Mahmoud Malas, MD Is a
vascular surgeon at Johns
Hopkins. Watch the video
Featuring Mahmoud Malas, M.D., Assistant Professor of Sugery, Director of Endovascular Surgery at Johns Hopkins Bayview Medical Center
Describe what you do.
My name is Mahmoud Malas, I’m the director of the Endovascular Surgery at Johns Hopkins Bayview Medical Center. I’m also the director of the Vascular and Endovascular Clinical Research Center at Johns Hopkins Bayview Medical Center.
What is Peripheral Arterial Disease (PAD)?
PAD, or peripheral arterial occlusive disease, is a very common disorder that affects 10% of the general population and up to 20% of the elderly in the United States. It involves blockages, or narrowing, of the blood vessels that circulate the blood to the lower extremities.
How is PAD manifested?
Peripheral arterial occlusive disease manifests by difficulty walking or intermittent claudication. The patients have difficulty walking at a certain distance that prevents them from doing their daily activities. As the disease progresses further, the patients will start having pain, even at rest, and often the pain will wake them up from sleep. The pain at this point will be due mainly to not enough blood to the lower extremities and to gravity. A lot of patients get better just by dangling their foot off the bed, or by getting up in the middle of the night and walking around their house.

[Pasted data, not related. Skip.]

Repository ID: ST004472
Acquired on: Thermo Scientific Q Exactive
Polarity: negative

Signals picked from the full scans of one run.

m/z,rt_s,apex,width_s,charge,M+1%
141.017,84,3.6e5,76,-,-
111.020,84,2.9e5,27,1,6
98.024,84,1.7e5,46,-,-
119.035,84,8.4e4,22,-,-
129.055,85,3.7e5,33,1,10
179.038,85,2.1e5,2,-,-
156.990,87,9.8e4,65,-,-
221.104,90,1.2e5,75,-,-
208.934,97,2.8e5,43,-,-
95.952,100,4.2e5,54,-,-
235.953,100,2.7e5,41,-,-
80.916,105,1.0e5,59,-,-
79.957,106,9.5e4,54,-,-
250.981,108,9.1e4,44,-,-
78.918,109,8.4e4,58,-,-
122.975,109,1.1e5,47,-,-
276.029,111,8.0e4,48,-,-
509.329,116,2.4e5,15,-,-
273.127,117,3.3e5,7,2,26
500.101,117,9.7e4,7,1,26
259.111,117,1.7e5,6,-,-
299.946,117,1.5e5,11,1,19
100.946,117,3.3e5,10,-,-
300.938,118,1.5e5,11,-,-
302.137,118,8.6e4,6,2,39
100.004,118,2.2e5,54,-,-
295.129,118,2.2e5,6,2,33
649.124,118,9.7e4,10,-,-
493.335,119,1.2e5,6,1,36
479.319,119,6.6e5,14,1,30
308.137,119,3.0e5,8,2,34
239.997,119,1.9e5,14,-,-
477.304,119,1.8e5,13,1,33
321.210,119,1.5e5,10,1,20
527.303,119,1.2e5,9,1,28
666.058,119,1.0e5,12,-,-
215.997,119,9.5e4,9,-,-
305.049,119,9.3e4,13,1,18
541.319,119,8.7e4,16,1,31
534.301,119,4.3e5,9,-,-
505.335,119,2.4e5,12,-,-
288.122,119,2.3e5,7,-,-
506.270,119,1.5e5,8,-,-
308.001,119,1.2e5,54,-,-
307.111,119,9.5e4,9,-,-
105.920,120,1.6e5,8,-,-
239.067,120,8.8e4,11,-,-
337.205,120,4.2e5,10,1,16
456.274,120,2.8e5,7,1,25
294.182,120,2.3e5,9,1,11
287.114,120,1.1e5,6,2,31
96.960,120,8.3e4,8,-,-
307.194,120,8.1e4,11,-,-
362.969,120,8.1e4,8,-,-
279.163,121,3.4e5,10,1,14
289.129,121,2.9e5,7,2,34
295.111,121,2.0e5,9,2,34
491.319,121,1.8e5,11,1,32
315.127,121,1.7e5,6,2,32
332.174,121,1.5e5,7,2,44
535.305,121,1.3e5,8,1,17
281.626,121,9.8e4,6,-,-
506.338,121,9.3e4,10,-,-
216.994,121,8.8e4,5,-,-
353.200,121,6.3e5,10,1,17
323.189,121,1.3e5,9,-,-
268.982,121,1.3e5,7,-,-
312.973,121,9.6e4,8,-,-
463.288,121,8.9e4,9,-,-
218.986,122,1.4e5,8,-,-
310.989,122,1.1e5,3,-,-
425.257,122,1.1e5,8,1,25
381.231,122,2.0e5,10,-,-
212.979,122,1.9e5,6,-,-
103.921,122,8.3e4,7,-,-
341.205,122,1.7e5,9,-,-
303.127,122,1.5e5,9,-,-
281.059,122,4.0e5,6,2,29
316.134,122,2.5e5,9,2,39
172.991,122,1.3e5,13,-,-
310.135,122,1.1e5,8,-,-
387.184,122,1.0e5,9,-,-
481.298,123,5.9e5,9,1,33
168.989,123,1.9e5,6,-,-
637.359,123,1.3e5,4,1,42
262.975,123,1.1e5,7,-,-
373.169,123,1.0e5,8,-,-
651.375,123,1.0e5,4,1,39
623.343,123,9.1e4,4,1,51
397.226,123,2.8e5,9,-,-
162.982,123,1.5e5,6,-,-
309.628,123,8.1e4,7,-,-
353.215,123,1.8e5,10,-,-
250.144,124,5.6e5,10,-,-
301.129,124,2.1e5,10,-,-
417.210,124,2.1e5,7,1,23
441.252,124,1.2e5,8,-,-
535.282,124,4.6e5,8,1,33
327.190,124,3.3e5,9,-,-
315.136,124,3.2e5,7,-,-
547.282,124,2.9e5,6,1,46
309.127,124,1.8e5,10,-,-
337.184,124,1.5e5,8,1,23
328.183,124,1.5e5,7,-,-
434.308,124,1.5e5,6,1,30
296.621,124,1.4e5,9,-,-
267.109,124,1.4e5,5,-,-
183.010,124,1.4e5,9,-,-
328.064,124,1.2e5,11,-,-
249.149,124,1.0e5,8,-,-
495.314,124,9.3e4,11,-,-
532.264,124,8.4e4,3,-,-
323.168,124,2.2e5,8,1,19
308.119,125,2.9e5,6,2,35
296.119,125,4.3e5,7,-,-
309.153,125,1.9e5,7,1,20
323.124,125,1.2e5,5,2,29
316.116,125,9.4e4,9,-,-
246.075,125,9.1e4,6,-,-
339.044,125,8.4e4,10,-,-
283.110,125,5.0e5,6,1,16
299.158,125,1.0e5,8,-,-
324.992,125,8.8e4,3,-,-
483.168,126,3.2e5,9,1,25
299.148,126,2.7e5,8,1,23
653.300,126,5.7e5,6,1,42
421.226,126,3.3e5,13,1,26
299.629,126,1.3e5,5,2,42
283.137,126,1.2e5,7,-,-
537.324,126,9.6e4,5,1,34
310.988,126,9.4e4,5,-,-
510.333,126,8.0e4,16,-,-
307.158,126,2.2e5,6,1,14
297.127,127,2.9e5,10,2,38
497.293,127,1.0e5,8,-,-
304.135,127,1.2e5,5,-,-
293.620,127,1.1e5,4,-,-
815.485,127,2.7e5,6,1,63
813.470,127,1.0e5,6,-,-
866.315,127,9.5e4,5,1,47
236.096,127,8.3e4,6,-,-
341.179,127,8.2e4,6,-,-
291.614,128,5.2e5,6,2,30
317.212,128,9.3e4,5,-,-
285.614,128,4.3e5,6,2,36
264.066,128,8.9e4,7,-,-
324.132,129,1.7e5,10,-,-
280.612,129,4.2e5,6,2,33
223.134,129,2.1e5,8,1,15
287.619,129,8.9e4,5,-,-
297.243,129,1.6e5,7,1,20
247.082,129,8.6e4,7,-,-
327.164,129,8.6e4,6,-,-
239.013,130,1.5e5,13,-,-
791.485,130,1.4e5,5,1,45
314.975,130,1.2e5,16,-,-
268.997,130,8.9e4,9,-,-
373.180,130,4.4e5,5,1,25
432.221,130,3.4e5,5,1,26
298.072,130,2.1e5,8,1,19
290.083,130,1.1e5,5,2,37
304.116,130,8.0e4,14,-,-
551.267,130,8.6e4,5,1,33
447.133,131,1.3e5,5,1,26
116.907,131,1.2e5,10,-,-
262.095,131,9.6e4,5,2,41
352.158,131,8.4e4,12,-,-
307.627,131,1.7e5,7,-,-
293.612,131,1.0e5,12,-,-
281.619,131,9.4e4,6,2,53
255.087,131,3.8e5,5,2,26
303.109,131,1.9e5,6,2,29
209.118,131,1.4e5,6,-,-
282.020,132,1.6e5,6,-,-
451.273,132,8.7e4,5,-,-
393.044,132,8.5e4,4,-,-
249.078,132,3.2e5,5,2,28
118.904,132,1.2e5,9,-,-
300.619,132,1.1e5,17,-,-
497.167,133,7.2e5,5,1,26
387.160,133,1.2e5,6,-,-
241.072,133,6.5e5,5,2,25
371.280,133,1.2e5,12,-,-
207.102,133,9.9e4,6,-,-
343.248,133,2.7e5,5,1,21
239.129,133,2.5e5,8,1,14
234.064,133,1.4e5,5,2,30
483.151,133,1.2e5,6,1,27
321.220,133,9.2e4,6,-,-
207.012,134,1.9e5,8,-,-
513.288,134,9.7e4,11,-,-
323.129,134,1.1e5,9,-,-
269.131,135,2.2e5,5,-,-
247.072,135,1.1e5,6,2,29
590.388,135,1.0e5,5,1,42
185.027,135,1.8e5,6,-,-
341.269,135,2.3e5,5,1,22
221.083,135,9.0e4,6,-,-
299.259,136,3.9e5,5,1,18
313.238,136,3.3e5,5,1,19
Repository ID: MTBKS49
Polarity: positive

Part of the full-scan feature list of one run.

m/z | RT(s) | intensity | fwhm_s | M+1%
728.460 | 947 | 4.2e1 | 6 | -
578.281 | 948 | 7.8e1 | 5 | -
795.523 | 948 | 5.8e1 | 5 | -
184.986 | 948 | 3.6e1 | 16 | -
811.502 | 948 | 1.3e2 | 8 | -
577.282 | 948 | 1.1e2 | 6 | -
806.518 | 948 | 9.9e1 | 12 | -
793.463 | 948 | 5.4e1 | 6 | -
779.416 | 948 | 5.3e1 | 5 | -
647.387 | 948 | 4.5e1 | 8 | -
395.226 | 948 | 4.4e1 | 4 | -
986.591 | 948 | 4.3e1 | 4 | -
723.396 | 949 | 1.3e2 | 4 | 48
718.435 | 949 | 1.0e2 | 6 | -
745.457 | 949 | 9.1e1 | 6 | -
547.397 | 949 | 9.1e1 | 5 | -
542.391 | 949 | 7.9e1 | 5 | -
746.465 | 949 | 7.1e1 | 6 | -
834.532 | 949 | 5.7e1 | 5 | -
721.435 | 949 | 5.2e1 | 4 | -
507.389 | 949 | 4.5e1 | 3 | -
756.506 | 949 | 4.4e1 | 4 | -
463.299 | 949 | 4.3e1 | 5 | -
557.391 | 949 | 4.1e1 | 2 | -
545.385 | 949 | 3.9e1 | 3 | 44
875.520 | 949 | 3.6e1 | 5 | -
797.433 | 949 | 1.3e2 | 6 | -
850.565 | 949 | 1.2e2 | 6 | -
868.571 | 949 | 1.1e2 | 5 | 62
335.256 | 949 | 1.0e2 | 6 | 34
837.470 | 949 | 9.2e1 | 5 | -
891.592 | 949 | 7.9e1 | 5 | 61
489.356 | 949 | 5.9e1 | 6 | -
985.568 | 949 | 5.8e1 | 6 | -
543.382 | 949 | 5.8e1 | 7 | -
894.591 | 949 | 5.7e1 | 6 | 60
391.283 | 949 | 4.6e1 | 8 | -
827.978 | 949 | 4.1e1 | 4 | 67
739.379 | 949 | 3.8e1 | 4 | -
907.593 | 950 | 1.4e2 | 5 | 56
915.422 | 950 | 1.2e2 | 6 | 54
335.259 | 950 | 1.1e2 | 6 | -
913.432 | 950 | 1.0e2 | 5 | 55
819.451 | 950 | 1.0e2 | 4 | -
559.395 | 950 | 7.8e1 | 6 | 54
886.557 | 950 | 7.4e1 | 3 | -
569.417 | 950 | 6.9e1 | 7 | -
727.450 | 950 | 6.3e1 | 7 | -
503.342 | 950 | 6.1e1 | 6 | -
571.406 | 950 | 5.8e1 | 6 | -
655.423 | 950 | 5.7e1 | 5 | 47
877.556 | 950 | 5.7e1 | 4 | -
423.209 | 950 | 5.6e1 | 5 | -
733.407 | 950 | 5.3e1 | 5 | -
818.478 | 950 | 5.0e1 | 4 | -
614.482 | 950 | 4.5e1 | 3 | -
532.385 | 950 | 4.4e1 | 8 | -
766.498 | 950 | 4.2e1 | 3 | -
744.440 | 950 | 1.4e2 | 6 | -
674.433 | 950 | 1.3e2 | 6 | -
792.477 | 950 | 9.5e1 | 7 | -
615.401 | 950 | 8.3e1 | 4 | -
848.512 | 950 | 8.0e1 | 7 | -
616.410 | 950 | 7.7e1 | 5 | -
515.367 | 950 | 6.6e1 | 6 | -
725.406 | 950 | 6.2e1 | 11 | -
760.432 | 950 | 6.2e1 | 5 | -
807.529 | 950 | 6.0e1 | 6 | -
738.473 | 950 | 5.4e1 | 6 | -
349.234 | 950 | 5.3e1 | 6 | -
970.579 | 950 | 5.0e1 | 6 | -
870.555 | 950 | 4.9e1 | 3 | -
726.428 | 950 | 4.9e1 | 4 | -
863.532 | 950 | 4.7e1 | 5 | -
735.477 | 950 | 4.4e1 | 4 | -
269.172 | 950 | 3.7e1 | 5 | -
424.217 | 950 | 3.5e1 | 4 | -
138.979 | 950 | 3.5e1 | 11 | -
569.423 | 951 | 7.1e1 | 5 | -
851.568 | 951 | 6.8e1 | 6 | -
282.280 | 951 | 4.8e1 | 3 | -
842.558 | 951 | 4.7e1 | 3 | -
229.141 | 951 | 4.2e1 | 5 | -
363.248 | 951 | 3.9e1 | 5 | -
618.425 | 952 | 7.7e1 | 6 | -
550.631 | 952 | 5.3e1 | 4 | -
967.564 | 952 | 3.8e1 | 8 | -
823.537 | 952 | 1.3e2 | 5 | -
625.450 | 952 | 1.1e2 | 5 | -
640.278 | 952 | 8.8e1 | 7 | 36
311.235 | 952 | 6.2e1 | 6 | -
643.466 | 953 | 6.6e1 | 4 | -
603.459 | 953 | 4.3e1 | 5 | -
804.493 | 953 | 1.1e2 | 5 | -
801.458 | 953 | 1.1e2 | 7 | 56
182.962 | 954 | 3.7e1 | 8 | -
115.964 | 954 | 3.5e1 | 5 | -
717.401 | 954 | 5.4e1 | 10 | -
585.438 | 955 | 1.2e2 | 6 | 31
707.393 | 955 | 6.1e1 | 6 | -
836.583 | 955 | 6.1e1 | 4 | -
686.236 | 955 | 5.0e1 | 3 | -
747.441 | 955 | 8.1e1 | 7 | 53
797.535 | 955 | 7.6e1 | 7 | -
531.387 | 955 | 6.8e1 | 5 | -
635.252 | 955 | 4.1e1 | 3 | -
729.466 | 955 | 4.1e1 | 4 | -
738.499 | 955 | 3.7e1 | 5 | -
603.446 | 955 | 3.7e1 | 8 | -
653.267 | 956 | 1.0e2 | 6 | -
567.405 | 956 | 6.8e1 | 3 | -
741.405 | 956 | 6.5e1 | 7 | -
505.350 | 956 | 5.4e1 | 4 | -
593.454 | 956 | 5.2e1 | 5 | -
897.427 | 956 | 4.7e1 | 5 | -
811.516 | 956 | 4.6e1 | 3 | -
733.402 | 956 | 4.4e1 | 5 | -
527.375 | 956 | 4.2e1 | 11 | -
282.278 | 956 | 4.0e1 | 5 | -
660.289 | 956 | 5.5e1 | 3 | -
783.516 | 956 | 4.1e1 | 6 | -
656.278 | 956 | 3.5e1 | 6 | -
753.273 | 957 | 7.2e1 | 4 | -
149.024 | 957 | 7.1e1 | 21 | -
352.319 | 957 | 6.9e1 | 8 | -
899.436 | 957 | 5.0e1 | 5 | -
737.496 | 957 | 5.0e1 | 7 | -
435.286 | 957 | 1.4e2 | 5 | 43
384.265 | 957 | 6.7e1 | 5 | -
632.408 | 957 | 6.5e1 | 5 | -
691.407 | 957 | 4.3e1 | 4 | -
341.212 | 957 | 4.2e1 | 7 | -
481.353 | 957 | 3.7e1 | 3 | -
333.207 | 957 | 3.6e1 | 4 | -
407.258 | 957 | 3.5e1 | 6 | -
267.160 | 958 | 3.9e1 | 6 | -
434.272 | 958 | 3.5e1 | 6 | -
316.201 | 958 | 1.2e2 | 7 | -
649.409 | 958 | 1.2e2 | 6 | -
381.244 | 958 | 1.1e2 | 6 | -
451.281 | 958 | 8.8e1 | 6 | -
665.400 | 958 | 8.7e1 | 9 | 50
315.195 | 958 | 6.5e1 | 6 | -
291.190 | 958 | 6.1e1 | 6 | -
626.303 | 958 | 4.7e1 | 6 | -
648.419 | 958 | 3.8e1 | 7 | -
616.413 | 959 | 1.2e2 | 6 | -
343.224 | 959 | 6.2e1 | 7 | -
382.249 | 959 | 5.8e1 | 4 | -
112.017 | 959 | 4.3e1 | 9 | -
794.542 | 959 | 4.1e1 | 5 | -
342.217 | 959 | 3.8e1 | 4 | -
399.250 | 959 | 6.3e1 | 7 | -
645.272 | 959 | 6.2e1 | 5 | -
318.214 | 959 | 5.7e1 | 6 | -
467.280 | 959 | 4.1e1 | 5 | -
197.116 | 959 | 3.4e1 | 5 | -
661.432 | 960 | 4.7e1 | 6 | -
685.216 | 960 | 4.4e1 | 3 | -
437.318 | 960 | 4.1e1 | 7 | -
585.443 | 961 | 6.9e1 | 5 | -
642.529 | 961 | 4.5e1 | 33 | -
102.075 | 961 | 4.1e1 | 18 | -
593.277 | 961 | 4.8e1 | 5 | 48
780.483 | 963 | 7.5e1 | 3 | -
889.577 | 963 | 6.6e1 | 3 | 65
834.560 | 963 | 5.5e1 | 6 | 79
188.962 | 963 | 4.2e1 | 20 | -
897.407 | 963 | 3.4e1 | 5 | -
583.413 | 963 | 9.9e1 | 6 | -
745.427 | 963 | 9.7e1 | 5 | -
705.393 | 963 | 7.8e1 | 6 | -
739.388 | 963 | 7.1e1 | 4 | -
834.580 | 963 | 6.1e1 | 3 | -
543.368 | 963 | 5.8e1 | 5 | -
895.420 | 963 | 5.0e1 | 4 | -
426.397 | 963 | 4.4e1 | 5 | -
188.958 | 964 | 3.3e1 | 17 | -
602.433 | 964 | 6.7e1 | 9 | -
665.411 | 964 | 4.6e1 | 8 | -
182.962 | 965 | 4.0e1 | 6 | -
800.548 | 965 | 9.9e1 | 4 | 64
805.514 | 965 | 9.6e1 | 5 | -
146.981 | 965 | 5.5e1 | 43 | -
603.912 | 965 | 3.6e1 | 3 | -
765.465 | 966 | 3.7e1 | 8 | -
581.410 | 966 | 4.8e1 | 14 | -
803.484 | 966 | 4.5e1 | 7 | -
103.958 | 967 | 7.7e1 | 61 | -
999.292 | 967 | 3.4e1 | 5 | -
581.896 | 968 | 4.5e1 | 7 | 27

As the disease progresses further, it affects several vessels circulating the blood to the leg, the patients start having more severe manifestations, such as tissue loss, or ulceration, where any simple trauma can cause a non-healing wound in the foot. And ultimately, the disease can cause gangrene or death to the tissue in the lower extremities.
How is PAD diagnosed?
Peripheral arterial occlusive disease is diagnosed by the doctor listening to their patient and getting a good history. A good physical exam also is very important because the doctor is able to examine the pulses in the patient’s foot. Absence of pulses is a good sign of decreased circulation to the lower extremities. More important is what the patient is feeling and correlating the symptoms to the physical exam. There are several non-invasive testing that the vascular surgeon can order and obtain on their patient. These simple tests can be done with no pain to the patient and will allow the doctor to confirm objectively that the patient has poor circulation to the lower extremities.
Who is at risk for developing PAD?
The risk factors for developing peripheral arterial occlusive disease are age, smoking, dyslipidemia, or high cholesterol, diabetes mellitus, obesity and family history. Most of our patients are heavy smokers and have been smoking for many years. PAD is a disease of the elderly, so while up to 10% of the general population has it, as we age, the risk of the disease is dramatically increased and it can be as high as 20% of patients over the age of 70. Diabetes is another major risk factor and up to 50% of people with PAD will have diabetes, as well as coronary artery disease.